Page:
India Masala

Bollywood and culture in an emerging India

Himmatwala: Do not step into this time warp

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(Any opinions expressed here are those of the author and not of Reuters)

At the end of a long monologue in “Himmatwala”, where Ajay Devgn rattles off the same sentence in five different languages, he turns to the camera and asks “mazaa nahi aaya na?” (That wasn’t fun, was it?) It’s almost as if director Sajid Khan knew what a bad film he was making, but went ahead and made it anyway.

What they say about the past being viewed through rose-tinted glasses must be true, because if this is what our films were 30 years ago, we should all be glad we’ve moved on. But not Khan. He wants to take us back to corny dialogue, garish sets and the lack of absolutely any logic in the story whatsoever.

This is a film where a mother wants her daughter to go back to the husband who physically abuses her, because a woman can only leave her husband’s home when she dies, no matter what happens. How this attitude is part of a film in 2013 is beyond me.

“Himmatwala” also has a tiger, a bumbling villain and an all-conquering hero, who seemingly does nothing for a living except playing saviour.

Bol Bachchan: All talk, no substance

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A one-line review saying “this is a Rohit Shetty” film would suffice for most movies this director churns out with billion-rupee regularity, but “Bol Bachchan” is different. This time, Shetty has attempted to remake one of Hindi cinema’s most iconic comedies, one which shares its name with the series of films that gave Shetty his first hits in the industry.

In re-imagining “Gol Maal“, Shetty is taking up a gauntlet that he should have left well alone. Hrishikesh Mukherjee‘s brand of comedy couldn’t be more different than Shetty’s and in trying to combine the two,  the film ends up going nowhere.

Tezz: Slow and unsteady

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Film-maker Ram Gopal Varma, in a recent chat, said films are like products which have to be manufactured and treated accordingly. I’m sure Priyadarshan agrees. He certainly seems to make his films like assembly line products — all style, no substance.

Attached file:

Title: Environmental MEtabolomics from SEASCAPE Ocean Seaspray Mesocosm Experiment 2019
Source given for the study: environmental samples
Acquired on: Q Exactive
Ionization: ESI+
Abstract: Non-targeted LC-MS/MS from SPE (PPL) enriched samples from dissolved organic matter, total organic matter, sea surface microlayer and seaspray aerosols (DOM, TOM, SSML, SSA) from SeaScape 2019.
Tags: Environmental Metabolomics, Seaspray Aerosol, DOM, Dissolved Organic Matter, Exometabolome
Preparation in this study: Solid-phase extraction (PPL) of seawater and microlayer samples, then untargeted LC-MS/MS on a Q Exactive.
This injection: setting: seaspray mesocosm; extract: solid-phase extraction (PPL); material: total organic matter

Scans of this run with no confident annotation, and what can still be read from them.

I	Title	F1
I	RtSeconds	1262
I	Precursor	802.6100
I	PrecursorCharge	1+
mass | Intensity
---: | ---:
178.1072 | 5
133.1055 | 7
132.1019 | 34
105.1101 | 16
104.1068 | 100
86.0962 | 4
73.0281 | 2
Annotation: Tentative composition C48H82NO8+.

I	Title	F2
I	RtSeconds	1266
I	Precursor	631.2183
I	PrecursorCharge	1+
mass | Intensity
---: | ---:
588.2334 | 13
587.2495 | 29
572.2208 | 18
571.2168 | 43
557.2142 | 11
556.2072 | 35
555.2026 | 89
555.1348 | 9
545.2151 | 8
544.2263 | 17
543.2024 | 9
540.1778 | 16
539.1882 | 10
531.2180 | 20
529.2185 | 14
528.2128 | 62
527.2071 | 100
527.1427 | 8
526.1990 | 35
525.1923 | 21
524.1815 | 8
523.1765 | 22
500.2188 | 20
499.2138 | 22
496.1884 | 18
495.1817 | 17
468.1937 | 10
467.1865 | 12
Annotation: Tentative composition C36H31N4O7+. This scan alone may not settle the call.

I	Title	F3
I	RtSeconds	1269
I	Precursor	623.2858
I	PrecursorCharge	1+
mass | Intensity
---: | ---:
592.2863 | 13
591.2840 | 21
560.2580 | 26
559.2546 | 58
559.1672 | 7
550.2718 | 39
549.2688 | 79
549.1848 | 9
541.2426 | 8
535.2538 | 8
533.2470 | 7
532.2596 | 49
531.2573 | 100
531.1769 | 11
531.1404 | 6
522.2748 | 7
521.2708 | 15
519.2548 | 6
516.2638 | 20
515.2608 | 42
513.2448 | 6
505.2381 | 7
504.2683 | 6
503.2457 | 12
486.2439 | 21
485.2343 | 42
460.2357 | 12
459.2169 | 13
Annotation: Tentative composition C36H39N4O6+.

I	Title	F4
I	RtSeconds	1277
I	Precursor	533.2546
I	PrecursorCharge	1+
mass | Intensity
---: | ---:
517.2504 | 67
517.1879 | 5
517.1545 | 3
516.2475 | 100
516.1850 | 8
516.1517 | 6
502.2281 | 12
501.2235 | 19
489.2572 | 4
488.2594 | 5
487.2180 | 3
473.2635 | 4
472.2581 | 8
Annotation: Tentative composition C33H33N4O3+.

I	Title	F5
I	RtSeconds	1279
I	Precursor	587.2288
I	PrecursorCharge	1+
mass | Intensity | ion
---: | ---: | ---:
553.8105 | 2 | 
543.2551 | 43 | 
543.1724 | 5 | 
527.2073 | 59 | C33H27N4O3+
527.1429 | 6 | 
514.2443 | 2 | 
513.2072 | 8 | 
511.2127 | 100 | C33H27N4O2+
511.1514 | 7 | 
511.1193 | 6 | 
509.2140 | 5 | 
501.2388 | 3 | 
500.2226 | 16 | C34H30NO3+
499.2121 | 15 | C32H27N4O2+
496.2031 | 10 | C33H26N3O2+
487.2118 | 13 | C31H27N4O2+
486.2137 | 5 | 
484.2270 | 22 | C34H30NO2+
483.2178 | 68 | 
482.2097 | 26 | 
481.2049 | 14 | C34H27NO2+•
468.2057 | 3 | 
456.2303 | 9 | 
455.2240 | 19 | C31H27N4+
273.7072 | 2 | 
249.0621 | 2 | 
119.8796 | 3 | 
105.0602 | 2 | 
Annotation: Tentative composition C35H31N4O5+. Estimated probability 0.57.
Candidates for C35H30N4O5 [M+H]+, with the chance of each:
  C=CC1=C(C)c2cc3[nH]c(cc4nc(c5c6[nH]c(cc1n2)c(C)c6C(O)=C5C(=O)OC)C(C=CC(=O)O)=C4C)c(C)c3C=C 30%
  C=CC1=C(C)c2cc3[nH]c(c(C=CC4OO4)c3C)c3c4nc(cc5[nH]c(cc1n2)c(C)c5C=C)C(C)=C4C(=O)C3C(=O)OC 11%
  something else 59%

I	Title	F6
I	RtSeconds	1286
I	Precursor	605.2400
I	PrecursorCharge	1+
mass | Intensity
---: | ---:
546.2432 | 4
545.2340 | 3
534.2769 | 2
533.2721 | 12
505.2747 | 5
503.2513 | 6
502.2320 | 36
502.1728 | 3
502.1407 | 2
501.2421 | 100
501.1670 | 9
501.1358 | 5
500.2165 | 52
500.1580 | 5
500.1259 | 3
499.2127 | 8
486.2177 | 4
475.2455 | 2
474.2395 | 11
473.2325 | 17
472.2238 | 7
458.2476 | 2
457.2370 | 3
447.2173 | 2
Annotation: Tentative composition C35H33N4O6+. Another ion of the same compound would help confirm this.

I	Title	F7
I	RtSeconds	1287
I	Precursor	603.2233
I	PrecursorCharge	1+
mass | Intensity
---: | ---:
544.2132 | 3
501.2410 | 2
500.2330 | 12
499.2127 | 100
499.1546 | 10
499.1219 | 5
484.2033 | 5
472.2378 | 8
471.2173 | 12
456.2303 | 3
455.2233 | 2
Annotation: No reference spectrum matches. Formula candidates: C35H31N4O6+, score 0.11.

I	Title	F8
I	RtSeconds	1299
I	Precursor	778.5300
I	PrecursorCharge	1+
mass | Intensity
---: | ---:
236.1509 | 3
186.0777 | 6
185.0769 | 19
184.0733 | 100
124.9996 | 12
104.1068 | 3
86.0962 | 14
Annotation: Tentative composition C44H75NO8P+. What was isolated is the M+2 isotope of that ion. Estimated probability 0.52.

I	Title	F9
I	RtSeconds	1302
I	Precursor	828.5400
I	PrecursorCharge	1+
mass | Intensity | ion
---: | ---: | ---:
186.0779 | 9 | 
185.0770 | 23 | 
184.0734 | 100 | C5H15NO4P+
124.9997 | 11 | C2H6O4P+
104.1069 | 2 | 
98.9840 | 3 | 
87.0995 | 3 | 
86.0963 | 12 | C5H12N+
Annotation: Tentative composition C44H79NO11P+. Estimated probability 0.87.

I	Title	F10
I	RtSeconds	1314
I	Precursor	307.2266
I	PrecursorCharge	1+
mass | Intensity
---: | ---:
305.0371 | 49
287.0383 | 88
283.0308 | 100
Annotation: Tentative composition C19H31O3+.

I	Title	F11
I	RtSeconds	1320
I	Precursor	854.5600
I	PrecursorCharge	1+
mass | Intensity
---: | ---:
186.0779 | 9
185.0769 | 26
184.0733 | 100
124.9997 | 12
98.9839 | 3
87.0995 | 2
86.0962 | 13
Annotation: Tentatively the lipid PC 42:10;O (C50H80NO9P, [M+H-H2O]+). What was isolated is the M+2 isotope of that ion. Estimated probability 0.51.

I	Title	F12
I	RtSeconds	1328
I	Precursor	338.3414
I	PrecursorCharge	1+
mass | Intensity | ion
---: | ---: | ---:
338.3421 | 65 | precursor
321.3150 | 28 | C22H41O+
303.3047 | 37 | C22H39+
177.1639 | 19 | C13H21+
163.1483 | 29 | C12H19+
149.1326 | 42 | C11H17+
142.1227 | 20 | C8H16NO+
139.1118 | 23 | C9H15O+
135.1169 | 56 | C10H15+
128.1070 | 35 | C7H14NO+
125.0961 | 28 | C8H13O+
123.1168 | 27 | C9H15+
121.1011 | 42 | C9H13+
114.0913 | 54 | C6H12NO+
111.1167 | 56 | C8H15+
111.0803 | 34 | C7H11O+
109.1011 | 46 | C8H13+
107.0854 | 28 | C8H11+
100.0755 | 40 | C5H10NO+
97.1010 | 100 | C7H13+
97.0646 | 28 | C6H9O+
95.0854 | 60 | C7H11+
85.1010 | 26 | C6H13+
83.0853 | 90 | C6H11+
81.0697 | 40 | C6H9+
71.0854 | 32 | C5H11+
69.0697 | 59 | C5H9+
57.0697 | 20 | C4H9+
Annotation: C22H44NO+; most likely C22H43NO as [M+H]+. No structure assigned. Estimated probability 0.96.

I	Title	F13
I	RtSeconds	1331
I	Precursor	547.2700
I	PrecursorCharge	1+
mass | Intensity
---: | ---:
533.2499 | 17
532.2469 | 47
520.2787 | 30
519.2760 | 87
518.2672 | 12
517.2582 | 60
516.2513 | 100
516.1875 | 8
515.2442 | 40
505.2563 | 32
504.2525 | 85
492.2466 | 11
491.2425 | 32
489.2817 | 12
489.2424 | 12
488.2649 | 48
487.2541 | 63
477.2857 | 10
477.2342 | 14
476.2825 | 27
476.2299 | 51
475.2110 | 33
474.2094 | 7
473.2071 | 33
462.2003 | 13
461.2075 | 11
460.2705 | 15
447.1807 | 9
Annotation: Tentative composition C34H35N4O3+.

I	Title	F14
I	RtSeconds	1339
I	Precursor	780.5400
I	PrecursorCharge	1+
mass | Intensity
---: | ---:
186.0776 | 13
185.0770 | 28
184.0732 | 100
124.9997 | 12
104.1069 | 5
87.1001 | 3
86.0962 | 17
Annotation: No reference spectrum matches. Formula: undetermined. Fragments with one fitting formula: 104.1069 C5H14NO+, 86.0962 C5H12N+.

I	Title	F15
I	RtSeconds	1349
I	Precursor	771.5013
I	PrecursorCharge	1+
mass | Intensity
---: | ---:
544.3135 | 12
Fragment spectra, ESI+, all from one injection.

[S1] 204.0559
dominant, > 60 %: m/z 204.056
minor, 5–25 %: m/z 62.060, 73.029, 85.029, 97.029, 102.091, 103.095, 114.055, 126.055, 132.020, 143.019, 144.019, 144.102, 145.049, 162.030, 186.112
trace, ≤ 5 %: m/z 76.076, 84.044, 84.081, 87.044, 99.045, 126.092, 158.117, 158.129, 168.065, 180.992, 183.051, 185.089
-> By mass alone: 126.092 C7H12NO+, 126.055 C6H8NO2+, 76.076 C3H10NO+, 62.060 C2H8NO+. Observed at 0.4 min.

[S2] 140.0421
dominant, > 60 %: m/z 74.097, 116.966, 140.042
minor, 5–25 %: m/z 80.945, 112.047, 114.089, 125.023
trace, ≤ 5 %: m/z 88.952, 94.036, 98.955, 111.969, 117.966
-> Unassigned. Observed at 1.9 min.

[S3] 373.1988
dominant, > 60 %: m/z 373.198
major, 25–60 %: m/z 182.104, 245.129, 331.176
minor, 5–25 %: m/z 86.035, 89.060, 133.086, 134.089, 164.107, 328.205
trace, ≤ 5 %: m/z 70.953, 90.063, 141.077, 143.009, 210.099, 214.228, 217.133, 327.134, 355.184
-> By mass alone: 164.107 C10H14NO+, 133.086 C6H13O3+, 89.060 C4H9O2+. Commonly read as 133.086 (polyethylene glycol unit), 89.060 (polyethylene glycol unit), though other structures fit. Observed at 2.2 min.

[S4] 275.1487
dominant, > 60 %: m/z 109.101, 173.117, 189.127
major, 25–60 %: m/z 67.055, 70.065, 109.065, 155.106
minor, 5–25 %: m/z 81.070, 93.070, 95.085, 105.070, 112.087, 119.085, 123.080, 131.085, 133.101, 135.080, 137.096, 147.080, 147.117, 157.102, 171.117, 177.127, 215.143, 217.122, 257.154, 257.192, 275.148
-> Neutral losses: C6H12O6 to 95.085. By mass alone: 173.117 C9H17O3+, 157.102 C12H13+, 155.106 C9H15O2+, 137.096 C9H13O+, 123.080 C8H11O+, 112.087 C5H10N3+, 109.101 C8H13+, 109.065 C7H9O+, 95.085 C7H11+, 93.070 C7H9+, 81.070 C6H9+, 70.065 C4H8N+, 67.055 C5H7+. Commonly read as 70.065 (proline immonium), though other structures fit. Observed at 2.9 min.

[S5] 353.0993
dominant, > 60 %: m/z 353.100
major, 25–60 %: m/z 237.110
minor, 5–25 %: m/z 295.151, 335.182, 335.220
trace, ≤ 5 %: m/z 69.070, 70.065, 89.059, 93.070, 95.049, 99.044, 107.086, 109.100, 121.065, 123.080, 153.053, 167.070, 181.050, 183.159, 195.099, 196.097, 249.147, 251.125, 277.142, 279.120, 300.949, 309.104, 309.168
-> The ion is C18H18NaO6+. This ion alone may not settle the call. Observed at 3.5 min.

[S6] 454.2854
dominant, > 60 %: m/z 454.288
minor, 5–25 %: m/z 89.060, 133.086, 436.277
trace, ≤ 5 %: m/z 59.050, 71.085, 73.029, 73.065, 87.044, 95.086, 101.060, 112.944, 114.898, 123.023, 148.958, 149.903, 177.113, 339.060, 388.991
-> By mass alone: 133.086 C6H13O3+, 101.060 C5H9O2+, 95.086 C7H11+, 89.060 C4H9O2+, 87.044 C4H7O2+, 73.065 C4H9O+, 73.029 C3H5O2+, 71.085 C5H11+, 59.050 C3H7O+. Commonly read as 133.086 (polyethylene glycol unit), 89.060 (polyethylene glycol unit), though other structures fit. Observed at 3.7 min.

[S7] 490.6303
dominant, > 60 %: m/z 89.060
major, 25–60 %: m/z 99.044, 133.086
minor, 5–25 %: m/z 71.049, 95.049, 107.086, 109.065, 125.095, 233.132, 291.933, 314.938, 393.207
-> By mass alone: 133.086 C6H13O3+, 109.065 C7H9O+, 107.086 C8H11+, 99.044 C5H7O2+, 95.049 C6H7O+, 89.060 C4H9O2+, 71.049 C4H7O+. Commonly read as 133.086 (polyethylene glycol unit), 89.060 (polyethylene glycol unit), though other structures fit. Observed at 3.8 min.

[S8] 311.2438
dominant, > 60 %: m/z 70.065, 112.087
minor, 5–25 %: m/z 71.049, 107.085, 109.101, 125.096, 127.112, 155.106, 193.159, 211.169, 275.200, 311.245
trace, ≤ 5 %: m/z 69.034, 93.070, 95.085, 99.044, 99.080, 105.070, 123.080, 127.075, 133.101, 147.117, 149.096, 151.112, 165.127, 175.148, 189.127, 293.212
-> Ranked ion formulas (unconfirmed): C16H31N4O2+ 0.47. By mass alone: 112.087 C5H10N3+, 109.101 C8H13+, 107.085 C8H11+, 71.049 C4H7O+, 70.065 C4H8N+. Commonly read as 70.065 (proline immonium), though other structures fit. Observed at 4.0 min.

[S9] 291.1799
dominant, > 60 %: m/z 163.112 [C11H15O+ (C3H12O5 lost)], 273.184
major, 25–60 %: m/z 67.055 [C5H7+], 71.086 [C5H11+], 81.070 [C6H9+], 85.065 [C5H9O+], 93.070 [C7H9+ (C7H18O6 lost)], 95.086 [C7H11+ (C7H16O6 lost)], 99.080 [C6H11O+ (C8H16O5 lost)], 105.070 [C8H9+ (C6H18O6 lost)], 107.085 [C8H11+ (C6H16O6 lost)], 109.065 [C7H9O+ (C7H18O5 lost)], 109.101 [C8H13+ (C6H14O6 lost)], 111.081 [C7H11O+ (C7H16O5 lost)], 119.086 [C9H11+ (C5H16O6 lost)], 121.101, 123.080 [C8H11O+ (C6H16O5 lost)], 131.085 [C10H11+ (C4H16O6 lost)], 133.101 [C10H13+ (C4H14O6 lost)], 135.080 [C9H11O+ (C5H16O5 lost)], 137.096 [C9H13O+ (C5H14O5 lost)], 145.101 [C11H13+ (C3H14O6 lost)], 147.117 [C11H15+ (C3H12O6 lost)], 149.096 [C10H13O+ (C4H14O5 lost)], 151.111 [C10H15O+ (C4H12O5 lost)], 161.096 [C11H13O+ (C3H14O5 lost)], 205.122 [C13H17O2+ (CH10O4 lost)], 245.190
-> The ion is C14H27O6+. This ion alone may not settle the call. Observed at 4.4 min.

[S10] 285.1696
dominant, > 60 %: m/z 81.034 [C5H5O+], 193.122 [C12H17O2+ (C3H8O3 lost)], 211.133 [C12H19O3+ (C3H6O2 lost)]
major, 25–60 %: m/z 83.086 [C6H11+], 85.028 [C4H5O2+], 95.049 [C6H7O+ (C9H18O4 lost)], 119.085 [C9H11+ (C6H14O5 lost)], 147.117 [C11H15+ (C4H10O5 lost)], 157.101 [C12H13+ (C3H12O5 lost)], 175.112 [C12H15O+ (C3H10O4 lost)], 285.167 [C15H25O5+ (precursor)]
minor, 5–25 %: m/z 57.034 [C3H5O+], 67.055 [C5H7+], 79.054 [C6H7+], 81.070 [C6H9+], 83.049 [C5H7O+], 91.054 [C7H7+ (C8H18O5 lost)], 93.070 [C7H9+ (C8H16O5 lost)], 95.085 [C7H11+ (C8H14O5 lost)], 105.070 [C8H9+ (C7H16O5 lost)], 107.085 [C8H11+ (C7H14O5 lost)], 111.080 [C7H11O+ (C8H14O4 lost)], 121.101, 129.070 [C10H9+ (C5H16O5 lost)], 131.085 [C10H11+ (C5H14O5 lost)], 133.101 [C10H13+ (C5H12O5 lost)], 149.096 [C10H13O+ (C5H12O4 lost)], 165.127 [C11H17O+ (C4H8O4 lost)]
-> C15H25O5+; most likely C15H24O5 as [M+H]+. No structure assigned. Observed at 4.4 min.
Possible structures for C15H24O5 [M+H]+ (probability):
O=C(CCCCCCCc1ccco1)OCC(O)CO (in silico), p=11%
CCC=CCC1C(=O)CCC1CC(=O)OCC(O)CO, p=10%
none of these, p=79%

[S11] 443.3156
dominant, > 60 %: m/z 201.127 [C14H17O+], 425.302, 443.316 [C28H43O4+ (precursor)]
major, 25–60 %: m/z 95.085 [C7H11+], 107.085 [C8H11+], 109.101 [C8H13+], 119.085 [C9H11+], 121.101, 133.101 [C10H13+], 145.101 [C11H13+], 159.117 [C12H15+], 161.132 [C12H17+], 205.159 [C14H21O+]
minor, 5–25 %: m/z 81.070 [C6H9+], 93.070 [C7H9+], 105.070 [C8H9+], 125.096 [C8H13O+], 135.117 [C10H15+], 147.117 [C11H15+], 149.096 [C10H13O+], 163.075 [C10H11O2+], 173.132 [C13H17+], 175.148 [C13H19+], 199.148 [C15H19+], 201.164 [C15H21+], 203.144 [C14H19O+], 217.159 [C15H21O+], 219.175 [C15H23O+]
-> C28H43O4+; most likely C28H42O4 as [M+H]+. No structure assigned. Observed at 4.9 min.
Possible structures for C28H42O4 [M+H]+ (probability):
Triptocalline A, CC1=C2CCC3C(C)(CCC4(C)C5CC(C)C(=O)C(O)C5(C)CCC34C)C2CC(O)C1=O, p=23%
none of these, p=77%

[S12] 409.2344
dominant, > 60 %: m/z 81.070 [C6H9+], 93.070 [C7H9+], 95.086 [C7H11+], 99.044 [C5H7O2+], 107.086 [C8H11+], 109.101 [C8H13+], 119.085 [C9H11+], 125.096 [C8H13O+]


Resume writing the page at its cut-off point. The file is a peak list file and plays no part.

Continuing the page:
Tezz“, similar to the Japanese movie “The Bullet Train”, is supposed to be a high-speed action thriller about a bomb on a long-distance train. Ajay Devgn plays Aakash Rana, an illegal immigrant in London who is deported to India, along with his co-workers after he is found working without a permit.

Rascals: Too much torture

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David Dhawan must really hate us. Or maybe he wants to exact revenge on his audience. That must be why he subjected us to this three-hour monstrosity that is called “Rascals”.

At their best, David Dhawan comedies can be a little raunchy, but fun. This one is very raunchy, packed to the brim with provocative shots of women in bikinis and heaving bosoms, but there is no sign of fun. This is the kind of film that makes you wish it wasn’t your job to review movies week after week.

Singham: Ham, beef and not much else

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Rohit Shetty’s “Singham”,  a remake of a Tamil film, is a cop movie that is perhaps meant as a tribute to the 80s “angry young man” and the theme of the lone, honest police officer taking on the rotting system.

Ajay Devgn plays that honest cop — Bajirao Singham, a police inspector in a remote village in Goa who maintains peace and calm in the village by using his goodwill with the villagers. When he is transferred to “Goa city” (I always thought it was a state) after crossing paths with a don-turned-politician, Singham is confronted with a corrupt system, cynical co-workers and threats from the politician.

Dil Toh Baccha Hai Ji: Excruciatingly boring